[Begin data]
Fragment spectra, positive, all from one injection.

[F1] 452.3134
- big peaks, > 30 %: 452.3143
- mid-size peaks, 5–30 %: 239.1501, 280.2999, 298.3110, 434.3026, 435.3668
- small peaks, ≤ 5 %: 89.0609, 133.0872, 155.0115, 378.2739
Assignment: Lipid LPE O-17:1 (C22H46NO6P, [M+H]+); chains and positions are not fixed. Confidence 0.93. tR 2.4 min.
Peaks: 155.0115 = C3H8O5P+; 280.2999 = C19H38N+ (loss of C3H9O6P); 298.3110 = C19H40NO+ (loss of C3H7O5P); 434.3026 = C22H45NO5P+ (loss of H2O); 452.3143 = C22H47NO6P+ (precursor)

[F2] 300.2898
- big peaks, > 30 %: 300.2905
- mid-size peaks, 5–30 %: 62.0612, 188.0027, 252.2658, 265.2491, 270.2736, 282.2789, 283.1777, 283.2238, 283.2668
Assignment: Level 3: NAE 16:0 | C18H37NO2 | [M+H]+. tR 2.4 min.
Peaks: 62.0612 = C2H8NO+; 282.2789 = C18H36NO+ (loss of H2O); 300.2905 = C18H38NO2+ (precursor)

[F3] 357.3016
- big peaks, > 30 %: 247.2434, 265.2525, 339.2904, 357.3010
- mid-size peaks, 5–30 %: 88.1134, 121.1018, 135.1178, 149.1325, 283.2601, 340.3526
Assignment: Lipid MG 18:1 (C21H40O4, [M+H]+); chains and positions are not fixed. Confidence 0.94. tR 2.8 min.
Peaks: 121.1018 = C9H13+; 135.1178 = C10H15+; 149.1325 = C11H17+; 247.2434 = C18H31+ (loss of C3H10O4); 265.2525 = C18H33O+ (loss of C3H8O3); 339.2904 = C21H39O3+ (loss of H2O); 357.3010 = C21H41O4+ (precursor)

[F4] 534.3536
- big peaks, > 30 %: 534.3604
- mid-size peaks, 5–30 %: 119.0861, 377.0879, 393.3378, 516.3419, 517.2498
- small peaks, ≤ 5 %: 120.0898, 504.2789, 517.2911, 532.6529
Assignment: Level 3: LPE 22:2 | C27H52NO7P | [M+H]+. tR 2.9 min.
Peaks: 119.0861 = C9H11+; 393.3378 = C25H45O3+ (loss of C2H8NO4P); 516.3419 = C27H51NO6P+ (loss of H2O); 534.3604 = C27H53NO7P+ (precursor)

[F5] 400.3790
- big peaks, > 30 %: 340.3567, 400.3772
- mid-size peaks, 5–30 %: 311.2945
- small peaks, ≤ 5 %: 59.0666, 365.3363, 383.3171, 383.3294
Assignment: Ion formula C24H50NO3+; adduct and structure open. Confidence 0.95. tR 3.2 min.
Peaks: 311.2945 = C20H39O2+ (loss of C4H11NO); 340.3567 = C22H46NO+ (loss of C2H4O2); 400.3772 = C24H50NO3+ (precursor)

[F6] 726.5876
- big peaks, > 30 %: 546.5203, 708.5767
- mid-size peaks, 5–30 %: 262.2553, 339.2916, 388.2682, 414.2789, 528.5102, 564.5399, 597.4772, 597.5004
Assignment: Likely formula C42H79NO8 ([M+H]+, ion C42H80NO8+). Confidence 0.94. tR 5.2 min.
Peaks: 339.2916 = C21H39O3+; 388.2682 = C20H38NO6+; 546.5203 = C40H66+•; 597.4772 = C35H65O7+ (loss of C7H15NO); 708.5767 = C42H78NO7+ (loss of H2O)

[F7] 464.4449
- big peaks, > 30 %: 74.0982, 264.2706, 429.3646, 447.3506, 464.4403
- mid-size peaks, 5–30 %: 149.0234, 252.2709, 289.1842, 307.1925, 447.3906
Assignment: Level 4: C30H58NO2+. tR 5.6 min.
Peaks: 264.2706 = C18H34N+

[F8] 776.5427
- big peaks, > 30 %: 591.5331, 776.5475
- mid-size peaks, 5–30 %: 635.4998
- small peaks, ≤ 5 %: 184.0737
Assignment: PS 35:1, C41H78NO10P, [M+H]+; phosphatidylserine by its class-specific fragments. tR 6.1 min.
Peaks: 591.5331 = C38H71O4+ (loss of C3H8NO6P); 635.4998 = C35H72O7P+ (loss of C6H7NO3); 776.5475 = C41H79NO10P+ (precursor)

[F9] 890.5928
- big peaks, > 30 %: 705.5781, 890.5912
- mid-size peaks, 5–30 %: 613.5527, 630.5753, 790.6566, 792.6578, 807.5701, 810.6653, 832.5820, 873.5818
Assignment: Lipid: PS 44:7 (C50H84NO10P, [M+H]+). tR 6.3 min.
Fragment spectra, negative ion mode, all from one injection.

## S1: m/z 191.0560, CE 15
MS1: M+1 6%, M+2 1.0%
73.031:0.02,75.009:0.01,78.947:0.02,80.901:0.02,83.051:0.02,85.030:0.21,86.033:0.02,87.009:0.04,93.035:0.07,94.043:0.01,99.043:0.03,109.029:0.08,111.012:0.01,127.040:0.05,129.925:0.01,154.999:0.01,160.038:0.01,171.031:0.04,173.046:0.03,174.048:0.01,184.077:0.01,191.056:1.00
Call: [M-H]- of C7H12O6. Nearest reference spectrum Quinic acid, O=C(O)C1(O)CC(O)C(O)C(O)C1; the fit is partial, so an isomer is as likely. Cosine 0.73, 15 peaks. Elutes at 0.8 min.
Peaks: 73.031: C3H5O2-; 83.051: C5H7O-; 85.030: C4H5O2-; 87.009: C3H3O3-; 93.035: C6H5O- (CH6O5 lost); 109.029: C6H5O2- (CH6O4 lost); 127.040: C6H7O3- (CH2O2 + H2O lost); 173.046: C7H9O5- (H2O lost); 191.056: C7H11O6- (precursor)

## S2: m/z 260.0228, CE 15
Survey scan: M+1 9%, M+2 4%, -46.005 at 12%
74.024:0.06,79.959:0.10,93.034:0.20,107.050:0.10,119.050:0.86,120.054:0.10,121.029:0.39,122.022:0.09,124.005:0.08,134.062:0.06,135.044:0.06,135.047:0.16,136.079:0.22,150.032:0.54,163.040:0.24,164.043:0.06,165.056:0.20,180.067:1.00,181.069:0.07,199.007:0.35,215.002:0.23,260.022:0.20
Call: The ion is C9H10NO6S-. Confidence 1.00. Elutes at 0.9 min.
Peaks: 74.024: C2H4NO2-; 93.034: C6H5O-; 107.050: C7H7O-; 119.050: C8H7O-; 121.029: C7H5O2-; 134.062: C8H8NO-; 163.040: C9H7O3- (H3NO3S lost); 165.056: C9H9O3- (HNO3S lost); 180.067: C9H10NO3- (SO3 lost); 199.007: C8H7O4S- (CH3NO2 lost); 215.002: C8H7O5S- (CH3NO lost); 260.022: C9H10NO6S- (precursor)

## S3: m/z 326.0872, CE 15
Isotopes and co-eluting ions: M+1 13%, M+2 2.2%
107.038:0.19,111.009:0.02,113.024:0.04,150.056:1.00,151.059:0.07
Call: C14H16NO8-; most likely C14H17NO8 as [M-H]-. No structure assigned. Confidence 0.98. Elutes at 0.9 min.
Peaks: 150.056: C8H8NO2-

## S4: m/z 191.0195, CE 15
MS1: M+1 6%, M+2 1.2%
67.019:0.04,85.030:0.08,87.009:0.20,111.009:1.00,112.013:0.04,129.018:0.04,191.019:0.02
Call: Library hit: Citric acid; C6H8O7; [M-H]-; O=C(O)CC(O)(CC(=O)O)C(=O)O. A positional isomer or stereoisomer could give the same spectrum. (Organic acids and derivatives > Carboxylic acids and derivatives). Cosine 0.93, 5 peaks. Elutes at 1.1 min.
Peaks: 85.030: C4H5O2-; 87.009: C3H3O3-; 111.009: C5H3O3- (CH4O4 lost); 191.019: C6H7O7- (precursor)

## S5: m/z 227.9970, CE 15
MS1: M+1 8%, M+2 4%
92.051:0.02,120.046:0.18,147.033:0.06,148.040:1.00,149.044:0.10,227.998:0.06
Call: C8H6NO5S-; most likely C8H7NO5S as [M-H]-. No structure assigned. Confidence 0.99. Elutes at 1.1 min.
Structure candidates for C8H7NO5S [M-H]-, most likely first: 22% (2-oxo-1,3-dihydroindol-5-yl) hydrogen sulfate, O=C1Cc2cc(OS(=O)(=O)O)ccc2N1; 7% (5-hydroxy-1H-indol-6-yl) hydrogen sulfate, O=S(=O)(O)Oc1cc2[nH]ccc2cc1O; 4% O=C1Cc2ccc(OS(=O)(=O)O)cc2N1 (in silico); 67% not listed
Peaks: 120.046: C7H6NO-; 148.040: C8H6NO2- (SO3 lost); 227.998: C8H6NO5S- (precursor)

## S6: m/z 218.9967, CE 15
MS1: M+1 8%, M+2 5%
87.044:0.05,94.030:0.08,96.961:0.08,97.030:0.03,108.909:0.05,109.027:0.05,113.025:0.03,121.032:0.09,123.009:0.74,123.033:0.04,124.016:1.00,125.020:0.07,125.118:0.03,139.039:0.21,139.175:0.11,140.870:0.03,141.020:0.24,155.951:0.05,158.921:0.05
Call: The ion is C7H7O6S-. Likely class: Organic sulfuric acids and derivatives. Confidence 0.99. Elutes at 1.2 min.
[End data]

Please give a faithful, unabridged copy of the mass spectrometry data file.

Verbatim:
Fragment spectra, positive, all from one injection.

[F1] 452.3134
- big peaks, > 30 %: 452.3143
- mid-size peaks, 5–30 %: 239.1501, 280.2999, 298.3110, 434.3026, 435.3668
- small peaks, ≤ 5 %: 89.0609, 133.0872, 155.0115, 378.2739
Assignment: Lipid LPE O-17:1 (C22H46NO6P, [M+H]+); chains and positions are not fixed. Confidence 0.93. tR 2.4 min.
Peaks: 155.0115 = C3H8O5P+; 280.2999 = C19H38N+ (loss of C3H9O6P); 298.3110 = C19H40NO+ (loss of C3H7O5P); 434.3026 = C22H45NO5P+ (loss of H2O); 452.3143 = C22H47NO6P+ (precursor)

[F2] 300.2898
- big peaks, > 30 %: 300.2905
- mid-size peaks, 5–30 %: 62.0612, 188.0027, 252.2658, 265.2491, 270.2736, 282.2789, 283.1777, 283.2238, 283.2668
Assignment: Level 3: NAE 16:0 | C18H37NO2 | [M+H]+. tR 2.4 min.
Peaks: 62.0612 = C2H8NO+; 282.2789 = C18H36NO+ (loss of H2O); 300.2905 = C18H38NO2+ (precursor)

[F3] 357.3016
- big peaks, > 30 %: 247.2434, 265.2525, 339.2904, 357.3010
- mid-size peaks, 5–30 %: 88.1134, 121.1018, 135.1178, 149.1325, 283.2601, 340.3526
Assignment: Lipid MG 18:1 (C21H40O4, [M+H]+); chains and positions are not fixed. Confidence 0.94. tR 2.8 min.
Peaks: 121.1018 = C9H13+; 135.1178 = C10H15+; 149.1325 = C11H17+; 247.2434 = C18H31+ (loss of C3H10O4); 265.2525 = C18H33O+ (loss of C3H8O3); 339.2904 = C21H39O3+ (loss of H2O); 357.3010 = C21H41O4+ (precursor)

[F4] 534.3536
- big peaks, > 30 %: 534.3604
- mid-size peaks, 5–30 %: 119.0861, 377.0879, 393.3378, 516.3419, 517.2498
- small peaks, ≤ 5 %: 120.0898, 504.2789, 517.2911, 532.6529
Assignment: Level 3: LPE 22:2 | C27H52NO7P | [M+H]+. tR 2.9 min.
Peaks: 119.0861 = C9H11+; 393.3378 = C25H45O3+ (loss of C2H8NO4P); 516.3419 = C27H51NO6P+ (loss of H2O); 534.3604 = C27H53NO7P+ (precursor)

[F5] 400.3790
- big peaks, > 30 %: 340.3567, 400.3772
- mid-size peaks, 5–30 %: 311.2945
- small peaks, ≤ 5 %: 59.0666, 365.3363, 383.3171, 383.3294
Assignment: Ion formula C24H50NO3+; adduct and structure open. Confidence 0.95. tR 3.2 min.
Peaks: 311.2945 = C20H39O2+ (loss of C4H11NO); 340.3567 = C22H46NO+ (loss of C2H4O2); 400.3772 = C24H50NO3+ (precursor)

[F6] 726.5876
- big peaks, > 30 %: 546.5203, 708.5767
- mid-size peaks, 5–30 %: 262.2553, 339.2916, 388.2682, 414.2789, 528.5102, 564.5399, 597.4772, 597.5004
Assignment: Likely formula C42H79NO8 ([M+H]+, ion C42H80NO8+). Confidence 0.94. tR 5.2 min.
Peaks: 339.2916 = C21H39O3+; 388.2682 = C20H38NO6+; 546.5203 = C40H66+•; 597.4772 = C35H65O7+ (loss of C7H15NO); 708.5767 = C42H78NO7+ (loss of H2O)

[F7] 464.4449
- big peaks, > 30 %: 74.0982, 264.2706, 429.3646, 447.3506, 464.4403
- mid-size peaks, 5–30 %: 149.0234, 252.2709, 289.1842, 307.1925, 447.3906
Assignment: Level 4: C30H58NO2+. tR 5.6 min.
Peaks: 264.2706 = C18H34N+

[F8] 776.5427
- big peaks, > 30 %: 591.5331, 776.5475
- mid-size peaks, 5–30 %: 635.4998
- small peaks, ≤ 5 %: 184.0737
Assignment: PS 35:1, C41H78NO10P, [M+H]+; phosphatidylserine by its class-specific fragments. tR 6.1 min.
Peaks: 591.5331 = C38H71O4+ (loss of C3H8NO6P); 635.4998 = C35H72O7P+ (loss of C6H7NO3); 776.5475 = C41H79NO10P+ (precursor)

[F9] 890.5928
- big peaks, > 30 %: 705.5781, 890.5912
- mid-size peaks, 5–30 %: 613.5527, 630.5753, 790.6566, 792.6578, 807.5701, 810.6653, 832.5820, 873.5818
Assignment: Lipid: PS 44:7 (C50H84NO10P, [M+H]+). tR 6.3 min.
Fragment spectra, negative ion mode, all from one injection.

## S1: m/z 191.0560, CE 15
MS1: M+1 6%, M+2 1.0%
73.031:0.02,75.009:0.01,78.947:0.02,80.901:0.02,83.051:0.02,85.030:0.21,86.033:0.02,87.009:0.04,93.035:0.07,94.043:0.01,99.043:0.03,109.029:0.08,111.012:0.01,127.040:0.05,129.925:0.01,154.999:0.01,160.038:0.01,171.031:0.04,173.046:0.03,174.048:0.01,184.077:0.01,191.056:1.00
Call: [M-H]- of C7H12O6. Nearest reference spectrum Quinic acid, O=C(O)C1(O)CC(O)C(O)C(O)C1; the fit is partial, so an isomer is as likely. Cosine 0.73, 15 peaks. Elutes at 0.8 min.
Peaks: 73.031: C3H5O2-; 83.051: C5H7O-; 85.030: C4H5O2-; 87.009: C3H3O3-; 93.035: C6H5O- (CH6O5 lost); 109.029: C6H5O2- (CH6O4 lost); 127.040: C6H7O3- (CH2O2 + H2O lost); 173.046: C7H9O5- (H2O lost); 191.056: C7H11O6- (precursor)

## S2: m/z 260.0228, CE 15
Survey scan: M+1 9%, M+2 4%, -46.005 at 12%
74.024:0.06,79.959:0.10,93.034:0.20,107.050:0.10,119.050:0.86,120.054:0.10,121.029:0.39,122.022:0.09,124.005:0.08,134.062:0.06,135.044:0.06,135.047:0.16,136.079:0.22,150.032:0.54,163.040:0.24,164.043:0.06,165.056:0.20,180.067:1.00,181.069:0.07,199.007:0.35,215.002:0.23,260.022:0.20
Call: The ion is C9H10NO6S-. Confidence 1.00. Elutes at 0.9 min.
Peaks: 74.024: C2H4NO2-; 93.034: C6H5O-; 107.050: C7H7O-; 119.050: C8H7O-; 121.029: C7H5O2-; 134.062: C8H8NO-; 163.040: C9H7O3- (H3NO3S lost); 165.056: C9H9O3- (HNO3S lost); 180.067: C9H10NO3- (SO3 lost); 199.007: C8H7O4S- (CH3NO2 lost); 215.002: C8H7O5S- (CH3NO lost); 260.022: C9H10NO6S- (precursor)

## S3: m/z 326.0872, CE 15
Isotopes and co-eluting ions: M+1 13%, M+2 2.2%
107.038:0.19,111.009:0.02,113.024:0.04,150.056:1.00,151.059:0.07
Call: C14H16NO8-; most likely C14H17NO8 as [M-H]-. No structure assigned. Confidence 0.98. Elutes at 0.9 min.
Peaks: 150.056: C8H8NO2-

## S4: m/z 191.0195, CE 15
MS1: M+1 6%, M+2 1.2%
67.019:0.04,85.030:0.08,87.009:0.20,111.009:1.00,112.013:0.04,129.018:0.04,191.019:0.02
Call: Library hit: Citric acid; C6H8O7; [M-H]-; O=C(O)CC(O)(CC(=O)O)C(=O)O. A positional isomer or stereoisomer could give the same spectrum. (Organic acids and derivatives > Carboxylic acids and derivatives). Cosine 0.93, 5 peaks. Elutes at 1.1 min.
Peaks: 85.030: C4H5O2-; 87.009: C3H3O3-; 111.009: C5H3O3- (CH4O4 lost); 191.019: C6H7O7- (precursor)

## S5: m/z 227.9970, CE 15
MS1: M+1 8%, M+2 4%
92.051:0.02,120.046:0.18,147.033:0.06,148.040:1.00,149.044:0.10,227.998:0.06
Call: C8H6NO5S-; most likely C8H7NO5S as [M-H]-. No structure assigned. Confidence 0.99. Elutes at 1.1 min.
Structure candidates for C8H7NO5S [M-H]-, most likely first: 22% (2-oxo-1,3-dihydroindol-5-yl) hydrogen sulfate, O=C1Cc2cc(OS(=O)(=O)O)ccc2N1; 7% (5-hydroxy-1H-indol-6-yl) hydrogen sulfate, O=S(=O)(O)Oc1cc2[nH]ccc2cc1O; 4% O=C1Cc2ccc(OS(=O)(=O)O)cc2N1 (in silico); 67% not listed
Peaks: 120.046: C7H6NO-; 148.040: C8H6NO2- (SO3 lost); 227.998: C8H6NO5S- (precursor)

## S6: m/z 218.9967, CE 15
MS1: M+1 8%, M+2 5%
87.044:0.05,94.030:0.08,96.961:0.08,97.030:0.03,108.909:0.05,109.027:0.05,113.025:0.03,121.032:0.09,123.009:0.74,123.033:0.04,124.016:1.00,125.020:0.07,125.118:0.03,139.039:0.21,139.175:0.11,140.870:0.03,141.020:0.24,155.951:0.05,158.921:0.05
Call: The ion is C7H7O6S-. Likely class: Organic sulfuric acids and derivatives. Confidence 0.99. Elutes at 1.2 min.